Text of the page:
Let the House get this point in its mind today. There is the inkling—the Secretary of State and the Leader of the House seemed to suggest as much—that if we do not take this step, there will be a dread result. However, the dread result of taking this step will be this: there will be another concession, and the same argument will be used. After that a further concession will be made and the same argument will be used again, until the cause is surrendered and the people of Northern Ireland have lost their way completely—not through their own fault, but because they were misled. The Secretary of State needs to think very carefully about what he is doing.

The suggestion that those who oppose such moves are hindering peace is the suggestion of someone who is not facing facts. We do not oppose peace. Every one of my Members has been attacked. Every one of them has been subjected to an attempted killing, and some of them have been beaten up. My own wife, who was a member of Belfast council, was beaten up and stoned in the street. I know what they have been through. We in this House need to ask ourselves, "What about the people who are the real carriers of the peace banner? What do they think about this?" I certainly know from my constituency experience what the victims feel. They feel that this is a bribe to IRA—pay money, blood money.
8 Feb 2006 : Column 932

In this regard, I think in particular of what happened to my hon. Friend the Member for South Antrim (Dr. McCrea). I confronted one of the leaders of the IRA in the Assembly when he was speaking about the support of children—about how we should all love our children—and I said, "What did you do when you were the IRA commander in Londonderry? You sent your gunmen to my friend's home on a Sunday night, after he had finished his service, and when his five children were in bed you ordered that bullets be put through the bedroom." Forty-six bullets were put through that bedroom in my hon. Friend's home, and it is a miracle that no one was killed.

We need to face up to those who think that way. There should be no bribes and no giving in. All of us who want to take part in these talks are told that we have to be democrats. All the parties have said that they will keep to that—except one, which says, "No. We are going to hold on to our weapons. We are going to continue our campaign."

Kate Hoey: The right hon. Gentleman is obviously very experienced in these matters and has lots of meetings with the Prime Minister. I am genuinely interested to know whether he feels that this initiative came about long before the IMC report. Does he think that some kind of agreement was stitched up between the Prime Minister and the leader of IRA-Sinn Fein?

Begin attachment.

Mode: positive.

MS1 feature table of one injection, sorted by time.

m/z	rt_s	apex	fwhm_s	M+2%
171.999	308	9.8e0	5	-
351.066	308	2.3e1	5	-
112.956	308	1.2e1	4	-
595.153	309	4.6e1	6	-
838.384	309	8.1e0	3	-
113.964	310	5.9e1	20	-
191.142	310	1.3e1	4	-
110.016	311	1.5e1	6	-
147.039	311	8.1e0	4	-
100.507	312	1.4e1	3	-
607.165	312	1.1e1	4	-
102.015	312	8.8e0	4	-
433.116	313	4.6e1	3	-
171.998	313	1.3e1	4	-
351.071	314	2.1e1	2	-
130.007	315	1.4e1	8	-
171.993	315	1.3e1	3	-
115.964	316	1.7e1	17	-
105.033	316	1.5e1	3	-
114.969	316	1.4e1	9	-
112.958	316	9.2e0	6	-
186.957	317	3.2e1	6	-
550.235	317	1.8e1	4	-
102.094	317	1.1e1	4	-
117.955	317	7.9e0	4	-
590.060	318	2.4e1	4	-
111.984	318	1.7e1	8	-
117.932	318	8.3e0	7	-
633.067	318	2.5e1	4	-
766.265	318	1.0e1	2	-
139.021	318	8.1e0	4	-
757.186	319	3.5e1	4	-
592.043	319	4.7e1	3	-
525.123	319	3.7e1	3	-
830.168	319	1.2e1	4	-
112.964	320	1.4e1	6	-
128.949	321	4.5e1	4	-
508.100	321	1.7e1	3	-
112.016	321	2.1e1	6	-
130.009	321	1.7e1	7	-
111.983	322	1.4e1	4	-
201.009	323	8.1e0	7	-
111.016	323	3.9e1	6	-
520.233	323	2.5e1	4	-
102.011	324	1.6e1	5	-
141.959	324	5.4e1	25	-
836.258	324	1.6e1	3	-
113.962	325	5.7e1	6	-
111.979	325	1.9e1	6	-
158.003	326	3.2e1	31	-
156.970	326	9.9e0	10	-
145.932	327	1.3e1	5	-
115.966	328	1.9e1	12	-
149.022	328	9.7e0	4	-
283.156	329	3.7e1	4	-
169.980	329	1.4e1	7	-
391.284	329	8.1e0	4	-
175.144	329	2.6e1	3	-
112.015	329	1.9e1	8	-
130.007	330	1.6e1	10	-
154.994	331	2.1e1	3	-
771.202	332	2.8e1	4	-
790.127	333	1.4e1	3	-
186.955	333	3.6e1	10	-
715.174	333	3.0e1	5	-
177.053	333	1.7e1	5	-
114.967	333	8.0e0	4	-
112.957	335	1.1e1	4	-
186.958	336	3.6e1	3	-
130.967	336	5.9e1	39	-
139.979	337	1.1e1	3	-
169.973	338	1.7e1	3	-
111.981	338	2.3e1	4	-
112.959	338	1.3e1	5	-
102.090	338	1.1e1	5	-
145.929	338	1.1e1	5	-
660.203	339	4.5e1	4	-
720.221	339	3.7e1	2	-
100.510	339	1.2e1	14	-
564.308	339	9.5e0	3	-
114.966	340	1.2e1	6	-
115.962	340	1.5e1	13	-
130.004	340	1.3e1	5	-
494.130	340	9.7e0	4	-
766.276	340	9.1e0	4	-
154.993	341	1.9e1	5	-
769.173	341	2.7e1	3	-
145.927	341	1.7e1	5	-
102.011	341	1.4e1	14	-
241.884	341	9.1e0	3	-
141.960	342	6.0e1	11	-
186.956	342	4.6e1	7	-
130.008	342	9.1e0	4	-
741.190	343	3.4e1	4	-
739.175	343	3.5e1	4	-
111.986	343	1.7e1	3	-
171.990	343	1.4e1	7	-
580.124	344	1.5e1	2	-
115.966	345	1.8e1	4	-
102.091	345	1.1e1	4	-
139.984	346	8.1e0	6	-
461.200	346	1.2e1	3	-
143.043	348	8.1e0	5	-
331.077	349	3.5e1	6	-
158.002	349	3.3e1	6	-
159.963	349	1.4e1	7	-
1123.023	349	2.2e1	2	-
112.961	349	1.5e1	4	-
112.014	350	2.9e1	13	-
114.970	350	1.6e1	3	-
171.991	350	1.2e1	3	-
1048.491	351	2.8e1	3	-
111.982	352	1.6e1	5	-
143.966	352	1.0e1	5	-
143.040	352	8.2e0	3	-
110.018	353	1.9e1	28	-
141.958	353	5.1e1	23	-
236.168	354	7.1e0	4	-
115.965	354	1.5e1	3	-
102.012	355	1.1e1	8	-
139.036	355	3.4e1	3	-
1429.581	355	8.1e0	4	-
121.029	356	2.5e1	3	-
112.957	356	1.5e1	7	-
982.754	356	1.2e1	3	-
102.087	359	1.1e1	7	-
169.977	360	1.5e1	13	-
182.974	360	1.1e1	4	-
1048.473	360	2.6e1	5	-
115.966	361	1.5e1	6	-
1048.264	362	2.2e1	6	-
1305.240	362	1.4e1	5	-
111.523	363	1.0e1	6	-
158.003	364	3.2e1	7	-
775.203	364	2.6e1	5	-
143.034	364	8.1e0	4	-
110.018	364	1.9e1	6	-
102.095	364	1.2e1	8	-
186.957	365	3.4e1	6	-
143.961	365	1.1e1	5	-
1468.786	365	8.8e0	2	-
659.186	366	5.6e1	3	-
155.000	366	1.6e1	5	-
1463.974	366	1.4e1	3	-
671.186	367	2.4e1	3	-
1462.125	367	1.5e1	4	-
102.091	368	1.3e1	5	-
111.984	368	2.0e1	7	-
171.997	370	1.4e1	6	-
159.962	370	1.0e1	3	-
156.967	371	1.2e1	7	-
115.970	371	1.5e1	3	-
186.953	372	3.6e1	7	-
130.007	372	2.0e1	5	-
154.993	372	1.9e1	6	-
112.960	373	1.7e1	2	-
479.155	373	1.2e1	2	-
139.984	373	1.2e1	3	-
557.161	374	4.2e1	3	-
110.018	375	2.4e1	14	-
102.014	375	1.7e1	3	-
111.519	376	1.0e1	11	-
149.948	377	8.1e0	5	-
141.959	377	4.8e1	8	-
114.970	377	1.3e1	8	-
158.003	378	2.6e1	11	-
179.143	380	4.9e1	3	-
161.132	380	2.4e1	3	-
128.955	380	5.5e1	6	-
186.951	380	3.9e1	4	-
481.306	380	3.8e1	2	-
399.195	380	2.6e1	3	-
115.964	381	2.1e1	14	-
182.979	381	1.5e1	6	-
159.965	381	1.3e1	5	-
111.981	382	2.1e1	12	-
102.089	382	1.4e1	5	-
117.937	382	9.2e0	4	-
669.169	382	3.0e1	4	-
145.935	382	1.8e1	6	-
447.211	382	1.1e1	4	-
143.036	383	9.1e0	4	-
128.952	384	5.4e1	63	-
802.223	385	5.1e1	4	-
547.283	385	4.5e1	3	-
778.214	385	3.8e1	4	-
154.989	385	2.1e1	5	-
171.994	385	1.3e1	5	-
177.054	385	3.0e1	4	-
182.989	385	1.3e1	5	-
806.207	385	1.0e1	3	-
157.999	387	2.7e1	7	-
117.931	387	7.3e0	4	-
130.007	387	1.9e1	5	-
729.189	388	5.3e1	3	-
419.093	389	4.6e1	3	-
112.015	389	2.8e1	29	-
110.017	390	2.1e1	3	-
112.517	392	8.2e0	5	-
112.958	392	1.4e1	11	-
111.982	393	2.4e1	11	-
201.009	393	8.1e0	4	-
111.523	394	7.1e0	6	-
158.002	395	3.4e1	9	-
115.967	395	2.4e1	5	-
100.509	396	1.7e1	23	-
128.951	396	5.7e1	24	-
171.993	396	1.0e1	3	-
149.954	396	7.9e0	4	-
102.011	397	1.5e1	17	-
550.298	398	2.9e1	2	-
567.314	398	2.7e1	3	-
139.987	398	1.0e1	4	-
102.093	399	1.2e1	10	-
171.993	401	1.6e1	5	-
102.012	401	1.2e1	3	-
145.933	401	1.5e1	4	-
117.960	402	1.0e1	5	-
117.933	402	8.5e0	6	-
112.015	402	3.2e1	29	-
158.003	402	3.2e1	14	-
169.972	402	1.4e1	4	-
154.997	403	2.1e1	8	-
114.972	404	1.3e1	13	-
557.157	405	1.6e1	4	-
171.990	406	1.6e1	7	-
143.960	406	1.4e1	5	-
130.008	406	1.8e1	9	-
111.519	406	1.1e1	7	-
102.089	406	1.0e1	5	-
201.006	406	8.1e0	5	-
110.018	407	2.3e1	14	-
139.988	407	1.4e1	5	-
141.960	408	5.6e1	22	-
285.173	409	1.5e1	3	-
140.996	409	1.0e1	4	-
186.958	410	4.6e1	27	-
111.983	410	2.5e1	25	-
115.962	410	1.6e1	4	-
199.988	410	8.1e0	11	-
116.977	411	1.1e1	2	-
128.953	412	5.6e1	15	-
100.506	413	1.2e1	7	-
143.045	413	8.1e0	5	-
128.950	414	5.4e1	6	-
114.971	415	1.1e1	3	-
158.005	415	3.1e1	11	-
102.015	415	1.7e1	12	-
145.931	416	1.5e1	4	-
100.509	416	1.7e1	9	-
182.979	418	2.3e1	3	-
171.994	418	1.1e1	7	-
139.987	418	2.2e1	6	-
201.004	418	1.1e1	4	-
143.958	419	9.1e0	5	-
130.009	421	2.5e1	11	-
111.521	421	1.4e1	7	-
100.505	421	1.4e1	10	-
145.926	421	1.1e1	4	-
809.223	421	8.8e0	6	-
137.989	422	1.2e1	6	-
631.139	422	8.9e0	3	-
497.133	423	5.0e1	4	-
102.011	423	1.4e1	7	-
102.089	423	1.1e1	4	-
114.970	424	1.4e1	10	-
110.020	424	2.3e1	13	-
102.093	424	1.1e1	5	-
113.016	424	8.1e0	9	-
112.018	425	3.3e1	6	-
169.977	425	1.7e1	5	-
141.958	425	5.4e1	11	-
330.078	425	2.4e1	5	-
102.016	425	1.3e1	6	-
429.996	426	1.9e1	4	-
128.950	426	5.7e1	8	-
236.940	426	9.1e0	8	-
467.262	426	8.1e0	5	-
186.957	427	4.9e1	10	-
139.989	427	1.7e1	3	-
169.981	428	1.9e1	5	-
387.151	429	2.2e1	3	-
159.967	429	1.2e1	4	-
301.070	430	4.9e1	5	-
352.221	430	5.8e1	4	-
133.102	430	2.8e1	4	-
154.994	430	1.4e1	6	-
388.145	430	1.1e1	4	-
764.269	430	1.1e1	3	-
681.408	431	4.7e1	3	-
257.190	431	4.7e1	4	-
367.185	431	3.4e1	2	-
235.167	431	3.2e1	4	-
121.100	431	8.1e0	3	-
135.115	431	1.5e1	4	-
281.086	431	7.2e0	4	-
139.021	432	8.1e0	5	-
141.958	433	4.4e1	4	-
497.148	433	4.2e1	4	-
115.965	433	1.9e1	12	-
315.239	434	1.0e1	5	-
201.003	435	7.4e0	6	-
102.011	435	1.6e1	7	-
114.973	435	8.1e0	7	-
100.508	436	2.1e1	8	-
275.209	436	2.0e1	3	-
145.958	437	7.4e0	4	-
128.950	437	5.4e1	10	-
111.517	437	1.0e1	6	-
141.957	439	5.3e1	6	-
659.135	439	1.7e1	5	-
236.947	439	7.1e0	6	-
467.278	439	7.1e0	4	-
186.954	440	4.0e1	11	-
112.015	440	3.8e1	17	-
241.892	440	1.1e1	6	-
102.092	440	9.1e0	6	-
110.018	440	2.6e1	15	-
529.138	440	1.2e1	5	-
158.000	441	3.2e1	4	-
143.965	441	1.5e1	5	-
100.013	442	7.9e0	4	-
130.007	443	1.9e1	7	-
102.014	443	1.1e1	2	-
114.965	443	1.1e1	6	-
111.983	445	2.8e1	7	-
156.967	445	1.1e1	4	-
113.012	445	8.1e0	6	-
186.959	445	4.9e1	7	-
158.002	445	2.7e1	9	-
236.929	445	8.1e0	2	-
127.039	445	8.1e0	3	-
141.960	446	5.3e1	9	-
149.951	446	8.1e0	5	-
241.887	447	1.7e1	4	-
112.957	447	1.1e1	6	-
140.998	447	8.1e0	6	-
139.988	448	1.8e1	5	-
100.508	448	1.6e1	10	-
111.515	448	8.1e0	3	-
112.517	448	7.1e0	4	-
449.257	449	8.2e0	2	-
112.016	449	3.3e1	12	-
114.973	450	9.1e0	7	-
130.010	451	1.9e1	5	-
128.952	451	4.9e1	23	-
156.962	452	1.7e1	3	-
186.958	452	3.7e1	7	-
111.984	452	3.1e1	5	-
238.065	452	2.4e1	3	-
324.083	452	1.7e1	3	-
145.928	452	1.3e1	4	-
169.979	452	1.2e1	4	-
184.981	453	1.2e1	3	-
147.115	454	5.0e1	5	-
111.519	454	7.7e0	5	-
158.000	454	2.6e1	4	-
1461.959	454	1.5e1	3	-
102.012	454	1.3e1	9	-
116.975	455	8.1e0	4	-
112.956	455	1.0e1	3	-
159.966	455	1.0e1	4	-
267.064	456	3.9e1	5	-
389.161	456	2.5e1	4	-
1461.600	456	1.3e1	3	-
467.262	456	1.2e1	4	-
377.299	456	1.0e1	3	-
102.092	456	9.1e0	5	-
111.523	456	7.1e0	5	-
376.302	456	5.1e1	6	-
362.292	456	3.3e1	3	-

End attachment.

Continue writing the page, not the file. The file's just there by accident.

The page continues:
Rev. Ian Paisley: Yes, my conviction is that certain things were done at a certain time, which my party had no connection with at all. In fact, I never had the opportunity even to speak to the Prime Minister, because I was banned from Downing street for almost two years; I do not have the Prime Minister's ear. I draw the conclusion that other things will emerge from the cupboard. Heaven knows what they will be, but this is one of them. Tonight, this House has a duty.

Mr. Peter Robinson: My right hon. Friend may want to respond to the hon. Member for Vauxhall (Kate Hoey) on the assumption that she has not received the Labour party's briefing note for the debate. It contains a bullet point that states that the lifting of financial sanctions formed part of the negotiations with Sinn Fein that ultimately led to the 28 July statement ending the armed campaign and to the decommissioning of weapons. Clearly, the sanctions formed part of the deal done by the Prime Minister and his colleagues to get a statement from Sinn Fein-IRA.

Rev. Ian Paisley: I accept that. Although my deputy seems to get papers that I do not, I confess that I get papers that he does not.

Even so, it is clear that things remain in the cupboard. I want the cupboard doors to be opened, and the Government to say what they have agreed with the IRA. There can be no future in talks between the parties until everyone knows what has been agreed and what tacit arrangements have been made.

Sir Nicholas Winterton: I am in entire agreement with the leader of the Democratic Unionist party. I admire him immensely for his courage and for the leadership that he has given in Northern Ireland, which has made his party the largest in that part of the UK—
8 Feb 2006 : Column 933
[Interruption.] I admire him immensely, and will continue to do so. However, does he intend to refer to paragraphs 3.23 and 3.27 in the IMC report, which suggest that both PIRA and RIRA retain their weapons and ammunition? Paragraph 3.27 states that the Real IRA

Next Section IndexHome Page